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It's All Food Related

Hamburgers - The Basics


Hamburgers are popular because they are not only tasty, but the traditional way they are eaten make it easy to carry around. A good hamburger is one that needs little or no toppings, although a good hamburger can be accentuated very well with the right toppings without overdoing it.

Fortunately, most markets have meat already grounded that saves you a step from grinding your own meat. The drawback is you don't really know which meat cuts were included or how long ago the grinding has taken place. Merchants without scruples will often use bits of meats close to the point where it would have been thrown out anyway, bits that would have been harder to sell, too much fat, connective tissues, and other unsavory bits. Even in high market stores where you expect good quality may try to let things in the mix.

If you want to be assured of what goes into your mouth, you should consider grinding your own meat. The key is picking cuts to balance the texture and taste. A strictly lean grind would render the meat easily dried and no one really likes a dry hamburger. One with too much fat tends to shrink down too much, will drip grease as you eat it, and is unhealthy. A good lean range should be about 75-80% with fat at 15-20%.

You also want to grind the meat as close to the time you are going to use it as possible. If you are having a big party or serving a lot of people, it may not be practical to grind moments before getting it cooked. A good range of time is 24 or less hours between grinding and cooking. The longer you wait, the more the meat will start to breakdown and pick up anything floating around in your refrigerator (weird tastes, smells, germs...) A combination of chuck and sirloin will make a good burger (80% chuck, 20% sirloin).

If you have the right cuts of meat with the right amount of fat, the only ingredient you really need is salt to enhance the flavour of the meat. NOTHING ELSE!!! Of course there are specialty hamburgers that add things inside which are quite delicious, but for now we are concentrating on the basic. The specialty hamburger is down further in this article.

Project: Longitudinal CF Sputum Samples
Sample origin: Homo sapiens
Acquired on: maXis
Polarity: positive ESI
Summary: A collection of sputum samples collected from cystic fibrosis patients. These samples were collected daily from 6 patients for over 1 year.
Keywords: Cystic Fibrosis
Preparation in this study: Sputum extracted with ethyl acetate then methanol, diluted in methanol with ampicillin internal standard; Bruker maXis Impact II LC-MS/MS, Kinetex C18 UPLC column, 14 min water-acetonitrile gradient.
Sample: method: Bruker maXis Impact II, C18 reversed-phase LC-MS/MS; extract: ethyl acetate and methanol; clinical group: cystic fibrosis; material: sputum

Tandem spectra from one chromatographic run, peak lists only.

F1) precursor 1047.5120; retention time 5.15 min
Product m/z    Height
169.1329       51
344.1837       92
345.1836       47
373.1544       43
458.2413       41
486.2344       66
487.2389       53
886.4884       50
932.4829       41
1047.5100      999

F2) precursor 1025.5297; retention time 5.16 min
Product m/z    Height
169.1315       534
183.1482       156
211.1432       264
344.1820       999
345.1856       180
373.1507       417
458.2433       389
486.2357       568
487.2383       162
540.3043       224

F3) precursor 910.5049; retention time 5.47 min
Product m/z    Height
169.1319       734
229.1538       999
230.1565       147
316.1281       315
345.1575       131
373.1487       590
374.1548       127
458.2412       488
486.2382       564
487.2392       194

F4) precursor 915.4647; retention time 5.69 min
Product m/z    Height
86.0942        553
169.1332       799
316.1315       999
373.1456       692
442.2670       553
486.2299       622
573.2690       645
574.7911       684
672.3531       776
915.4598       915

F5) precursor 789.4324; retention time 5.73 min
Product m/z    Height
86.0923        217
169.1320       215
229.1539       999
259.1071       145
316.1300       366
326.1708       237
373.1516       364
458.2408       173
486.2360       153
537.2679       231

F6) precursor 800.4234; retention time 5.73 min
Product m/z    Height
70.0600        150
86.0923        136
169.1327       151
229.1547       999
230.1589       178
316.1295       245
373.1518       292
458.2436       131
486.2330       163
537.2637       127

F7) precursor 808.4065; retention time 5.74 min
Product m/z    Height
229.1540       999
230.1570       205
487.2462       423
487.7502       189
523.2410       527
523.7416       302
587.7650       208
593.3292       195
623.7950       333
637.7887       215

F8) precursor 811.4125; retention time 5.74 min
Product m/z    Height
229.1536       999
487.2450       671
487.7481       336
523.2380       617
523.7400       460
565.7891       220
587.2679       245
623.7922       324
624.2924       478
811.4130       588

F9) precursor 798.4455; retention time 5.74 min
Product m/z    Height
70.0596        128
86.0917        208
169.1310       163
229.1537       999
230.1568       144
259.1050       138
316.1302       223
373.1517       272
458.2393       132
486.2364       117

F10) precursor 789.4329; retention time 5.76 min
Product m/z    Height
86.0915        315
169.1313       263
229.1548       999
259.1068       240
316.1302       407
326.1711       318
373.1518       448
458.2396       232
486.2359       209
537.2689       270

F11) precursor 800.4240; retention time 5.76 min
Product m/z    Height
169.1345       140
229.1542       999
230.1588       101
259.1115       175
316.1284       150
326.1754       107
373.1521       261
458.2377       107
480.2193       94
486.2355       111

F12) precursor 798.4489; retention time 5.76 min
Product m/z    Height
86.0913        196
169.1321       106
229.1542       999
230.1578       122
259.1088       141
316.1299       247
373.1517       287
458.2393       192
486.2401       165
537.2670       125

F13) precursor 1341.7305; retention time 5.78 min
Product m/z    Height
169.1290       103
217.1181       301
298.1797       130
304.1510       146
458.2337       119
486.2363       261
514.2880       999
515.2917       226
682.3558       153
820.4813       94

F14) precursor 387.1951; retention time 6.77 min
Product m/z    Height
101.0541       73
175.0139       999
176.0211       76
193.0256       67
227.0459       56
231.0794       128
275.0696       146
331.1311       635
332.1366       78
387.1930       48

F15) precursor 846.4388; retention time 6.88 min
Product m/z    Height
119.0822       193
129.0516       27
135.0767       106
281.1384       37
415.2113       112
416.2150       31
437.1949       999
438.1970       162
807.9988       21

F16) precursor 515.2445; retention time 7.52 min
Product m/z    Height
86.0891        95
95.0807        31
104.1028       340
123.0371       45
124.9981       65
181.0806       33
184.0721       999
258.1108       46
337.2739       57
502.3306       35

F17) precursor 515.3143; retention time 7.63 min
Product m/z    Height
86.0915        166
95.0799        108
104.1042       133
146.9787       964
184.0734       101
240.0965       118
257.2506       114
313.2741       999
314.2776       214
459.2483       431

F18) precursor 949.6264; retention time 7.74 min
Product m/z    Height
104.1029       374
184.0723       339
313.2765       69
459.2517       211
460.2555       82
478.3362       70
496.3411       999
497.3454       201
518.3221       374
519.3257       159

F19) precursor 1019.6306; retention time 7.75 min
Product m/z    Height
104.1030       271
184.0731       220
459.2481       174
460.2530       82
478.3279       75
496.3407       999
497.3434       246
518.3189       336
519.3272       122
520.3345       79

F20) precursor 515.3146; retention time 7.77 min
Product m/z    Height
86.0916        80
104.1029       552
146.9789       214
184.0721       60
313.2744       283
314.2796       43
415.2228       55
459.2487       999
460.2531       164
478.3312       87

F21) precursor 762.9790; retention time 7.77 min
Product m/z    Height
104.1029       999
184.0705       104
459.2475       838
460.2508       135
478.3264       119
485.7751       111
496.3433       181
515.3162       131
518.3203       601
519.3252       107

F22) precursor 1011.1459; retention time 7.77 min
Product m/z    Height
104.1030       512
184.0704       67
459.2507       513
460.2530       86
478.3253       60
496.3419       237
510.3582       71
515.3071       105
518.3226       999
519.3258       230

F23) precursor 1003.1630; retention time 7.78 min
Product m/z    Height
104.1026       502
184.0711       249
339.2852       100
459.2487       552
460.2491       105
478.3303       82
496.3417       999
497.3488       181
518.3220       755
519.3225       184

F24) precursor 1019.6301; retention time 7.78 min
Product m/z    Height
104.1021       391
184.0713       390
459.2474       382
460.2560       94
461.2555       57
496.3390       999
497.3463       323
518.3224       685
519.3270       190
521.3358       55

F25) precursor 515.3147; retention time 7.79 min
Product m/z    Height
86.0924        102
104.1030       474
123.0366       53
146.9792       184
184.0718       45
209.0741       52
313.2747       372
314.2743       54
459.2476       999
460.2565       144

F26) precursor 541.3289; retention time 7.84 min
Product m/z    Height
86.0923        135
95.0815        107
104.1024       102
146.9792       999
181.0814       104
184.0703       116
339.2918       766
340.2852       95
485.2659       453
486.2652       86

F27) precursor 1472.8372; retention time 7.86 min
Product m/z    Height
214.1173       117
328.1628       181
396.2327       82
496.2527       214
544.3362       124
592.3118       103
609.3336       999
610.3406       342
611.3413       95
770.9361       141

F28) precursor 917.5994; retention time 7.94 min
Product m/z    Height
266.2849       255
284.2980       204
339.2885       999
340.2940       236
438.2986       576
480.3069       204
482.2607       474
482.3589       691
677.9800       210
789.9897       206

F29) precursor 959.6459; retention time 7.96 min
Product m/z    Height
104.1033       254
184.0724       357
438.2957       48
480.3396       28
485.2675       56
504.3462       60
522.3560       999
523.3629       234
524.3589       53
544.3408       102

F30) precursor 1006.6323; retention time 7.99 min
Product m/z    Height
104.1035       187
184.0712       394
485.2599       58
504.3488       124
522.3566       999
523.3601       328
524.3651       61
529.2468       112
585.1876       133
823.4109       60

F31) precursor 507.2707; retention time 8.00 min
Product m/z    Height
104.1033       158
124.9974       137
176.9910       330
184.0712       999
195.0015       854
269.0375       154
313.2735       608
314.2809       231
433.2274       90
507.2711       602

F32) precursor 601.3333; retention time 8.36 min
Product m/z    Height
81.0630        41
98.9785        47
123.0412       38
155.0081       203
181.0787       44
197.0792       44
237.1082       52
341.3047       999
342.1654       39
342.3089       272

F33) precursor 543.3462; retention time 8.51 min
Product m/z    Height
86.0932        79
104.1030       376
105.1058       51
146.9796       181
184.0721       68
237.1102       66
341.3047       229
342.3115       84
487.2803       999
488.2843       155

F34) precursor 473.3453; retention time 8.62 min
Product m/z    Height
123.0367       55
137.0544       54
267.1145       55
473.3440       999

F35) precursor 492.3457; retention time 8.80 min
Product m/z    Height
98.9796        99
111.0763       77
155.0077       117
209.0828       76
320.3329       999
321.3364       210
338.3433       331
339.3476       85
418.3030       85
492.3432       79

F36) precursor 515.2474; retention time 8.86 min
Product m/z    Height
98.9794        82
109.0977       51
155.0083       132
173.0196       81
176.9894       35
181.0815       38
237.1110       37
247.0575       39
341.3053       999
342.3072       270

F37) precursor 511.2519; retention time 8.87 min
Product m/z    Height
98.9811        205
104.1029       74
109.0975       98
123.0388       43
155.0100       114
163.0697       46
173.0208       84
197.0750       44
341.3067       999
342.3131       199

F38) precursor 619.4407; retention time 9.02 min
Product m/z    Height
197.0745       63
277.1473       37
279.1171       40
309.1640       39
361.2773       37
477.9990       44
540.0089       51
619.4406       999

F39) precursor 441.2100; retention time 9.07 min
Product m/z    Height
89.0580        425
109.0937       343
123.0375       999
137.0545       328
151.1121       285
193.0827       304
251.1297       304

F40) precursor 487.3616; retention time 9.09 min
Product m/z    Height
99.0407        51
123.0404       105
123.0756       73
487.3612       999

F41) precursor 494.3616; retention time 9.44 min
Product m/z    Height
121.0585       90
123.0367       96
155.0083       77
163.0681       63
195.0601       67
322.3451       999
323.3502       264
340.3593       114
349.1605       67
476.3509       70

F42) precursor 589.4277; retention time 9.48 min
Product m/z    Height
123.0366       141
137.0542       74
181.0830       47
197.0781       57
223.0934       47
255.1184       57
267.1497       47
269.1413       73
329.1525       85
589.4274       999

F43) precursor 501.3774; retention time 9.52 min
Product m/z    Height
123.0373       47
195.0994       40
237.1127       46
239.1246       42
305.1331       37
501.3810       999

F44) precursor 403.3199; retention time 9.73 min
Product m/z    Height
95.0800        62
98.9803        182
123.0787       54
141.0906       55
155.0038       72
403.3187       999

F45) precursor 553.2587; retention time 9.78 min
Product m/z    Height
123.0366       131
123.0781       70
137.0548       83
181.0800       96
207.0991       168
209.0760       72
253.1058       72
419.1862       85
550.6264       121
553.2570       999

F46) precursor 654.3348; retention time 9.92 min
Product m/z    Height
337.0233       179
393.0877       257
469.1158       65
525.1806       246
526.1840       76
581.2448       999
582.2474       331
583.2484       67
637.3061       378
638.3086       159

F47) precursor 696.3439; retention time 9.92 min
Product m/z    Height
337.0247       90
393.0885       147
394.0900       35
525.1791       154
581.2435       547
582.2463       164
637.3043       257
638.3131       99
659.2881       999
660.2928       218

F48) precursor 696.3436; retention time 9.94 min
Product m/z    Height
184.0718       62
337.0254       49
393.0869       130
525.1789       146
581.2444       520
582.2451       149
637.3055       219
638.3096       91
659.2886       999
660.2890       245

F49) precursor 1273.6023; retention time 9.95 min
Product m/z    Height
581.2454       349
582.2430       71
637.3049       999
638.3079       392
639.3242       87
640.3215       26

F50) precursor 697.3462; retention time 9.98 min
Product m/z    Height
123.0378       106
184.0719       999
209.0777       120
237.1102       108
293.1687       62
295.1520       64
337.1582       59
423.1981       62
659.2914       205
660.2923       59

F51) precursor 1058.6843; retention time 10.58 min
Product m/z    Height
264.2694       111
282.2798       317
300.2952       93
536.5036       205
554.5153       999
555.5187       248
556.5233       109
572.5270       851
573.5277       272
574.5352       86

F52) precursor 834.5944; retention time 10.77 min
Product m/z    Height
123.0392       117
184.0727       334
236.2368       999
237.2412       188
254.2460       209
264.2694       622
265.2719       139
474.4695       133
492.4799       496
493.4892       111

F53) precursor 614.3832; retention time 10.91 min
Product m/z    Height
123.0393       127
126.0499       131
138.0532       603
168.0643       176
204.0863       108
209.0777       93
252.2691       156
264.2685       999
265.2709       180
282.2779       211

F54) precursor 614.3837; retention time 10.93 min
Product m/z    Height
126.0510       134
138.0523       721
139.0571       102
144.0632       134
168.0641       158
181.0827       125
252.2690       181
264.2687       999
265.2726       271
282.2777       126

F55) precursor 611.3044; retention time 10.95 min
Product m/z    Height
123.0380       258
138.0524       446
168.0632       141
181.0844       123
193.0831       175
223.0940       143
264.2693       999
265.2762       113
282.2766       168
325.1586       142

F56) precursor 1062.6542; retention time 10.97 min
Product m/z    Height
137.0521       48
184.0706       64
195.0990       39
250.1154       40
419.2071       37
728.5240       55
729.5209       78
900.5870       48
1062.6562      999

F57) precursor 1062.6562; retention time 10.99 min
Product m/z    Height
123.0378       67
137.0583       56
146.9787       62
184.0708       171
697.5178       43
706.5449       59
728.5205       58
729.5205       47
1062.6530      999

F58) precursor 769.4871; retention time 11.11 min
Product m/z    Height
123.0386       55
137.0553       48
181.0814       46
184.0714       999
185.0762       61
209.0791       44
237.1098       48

To cook your hamburger, scoop about 1 large ice cream scoop of meat into your hands (wash and dry hands between making patties) and round it out without kneading or massaging it around too much. The more you overwork the meat, the drier and tougher it will be. If you want to make the patties all at once, lay them out on wax or parchment paper and leave space between the patties. Refrigerate until you are ready to cook, but make it within the hour of cooking.

The grill is by far the best way to cook your burger, but many have health concerns of using the traditional charcoal grill as the fat combined with the charcoal can be a cancer risk. As long as you leave enough space between the heat and the meat, it would be harder for the fat to bounce back and forth between your burger and the charcoal. Also, DO NOT USE THE SPATULA TO SQUASH THE MEAT!!! That will not only squeeze all the fat out making a dry burger, but it will cause the charcoal to create the massive flames that can get back to your burger with the cancer causing agents. Use a medium heat and let the fire run in a partially ventilated unit for about 20 minutes so you can be sure the grill surface will be hot when you place the meat on it and won't stick. (Or you can cover the grill surface with cooking oil. Some will swear by using aluminum foil, but others have health concerns about cooking with it.)

Spread the patties over the surface of the grill so they do not touch. Put the partially ventilated lid on the grill and let it cook for 5 minutes. Open the lid and flip the hamburgers. Cover and let cook for another 5 minutes. Using a knife, peer into the center of one of the patties to check the done level. At 10 minutes, you should have a medium rare product. If you like it more bloody, cook it for about 3 minutes on each side. If you like it well done, cook it 7 minutes each side. Remove them when cooked and let them rest for at least 3 minutes so the juices inside will settle.

This will give you time to prepare the buns with whatever toppings you wish to put on. Keep it simple, no more than 2 vegetables or 2 condiments. Why? The more flavours you heap on your burger will take away from the taste of the meat. It will also make a sloppy mess that can destroy the bun and drip all over you.

Toppings for a burger can include a wide range of things: ketchup, mustard, barbecue sauce, relish, pickles, pickled peppers, jalapeno, mayonnaise, salad dressings, lettuce, tomatoes, onions, bacon, parsley, cucumbers, green peppers... As you can see, there are so many combinations that you can never really get bored, but remember to eat red meat in moderation as it still poses a health risk.


Specialty Burgers

A specialty burger is one that has ingredients added to the ground beef before it is cooked. A popular one is when people add onion soup or mushroom soup mix to the ground beef before shaping them into patties. While these can make pretty good hamburgers, they are also full of sodium that may not be right for everyone.

You could pretty much add anything to a specialty burger that would normally compliment beef, but the trick is to add only enough to give it the taste you wish without making the cooking time awkward or items inside being burned or under-cooking the meat in the process.

This is my personal recipe for a specialty burger. There are many possibilities out there, but this one is my favourite.

Combine all ingredients in a mixing bowl with your hands until all the ingredients are well blended. Shape into patties and grill. This creates a pretty spicy burger that is best served with toppings such as lettuce, tomato and barbecue sauce or mayonnaise.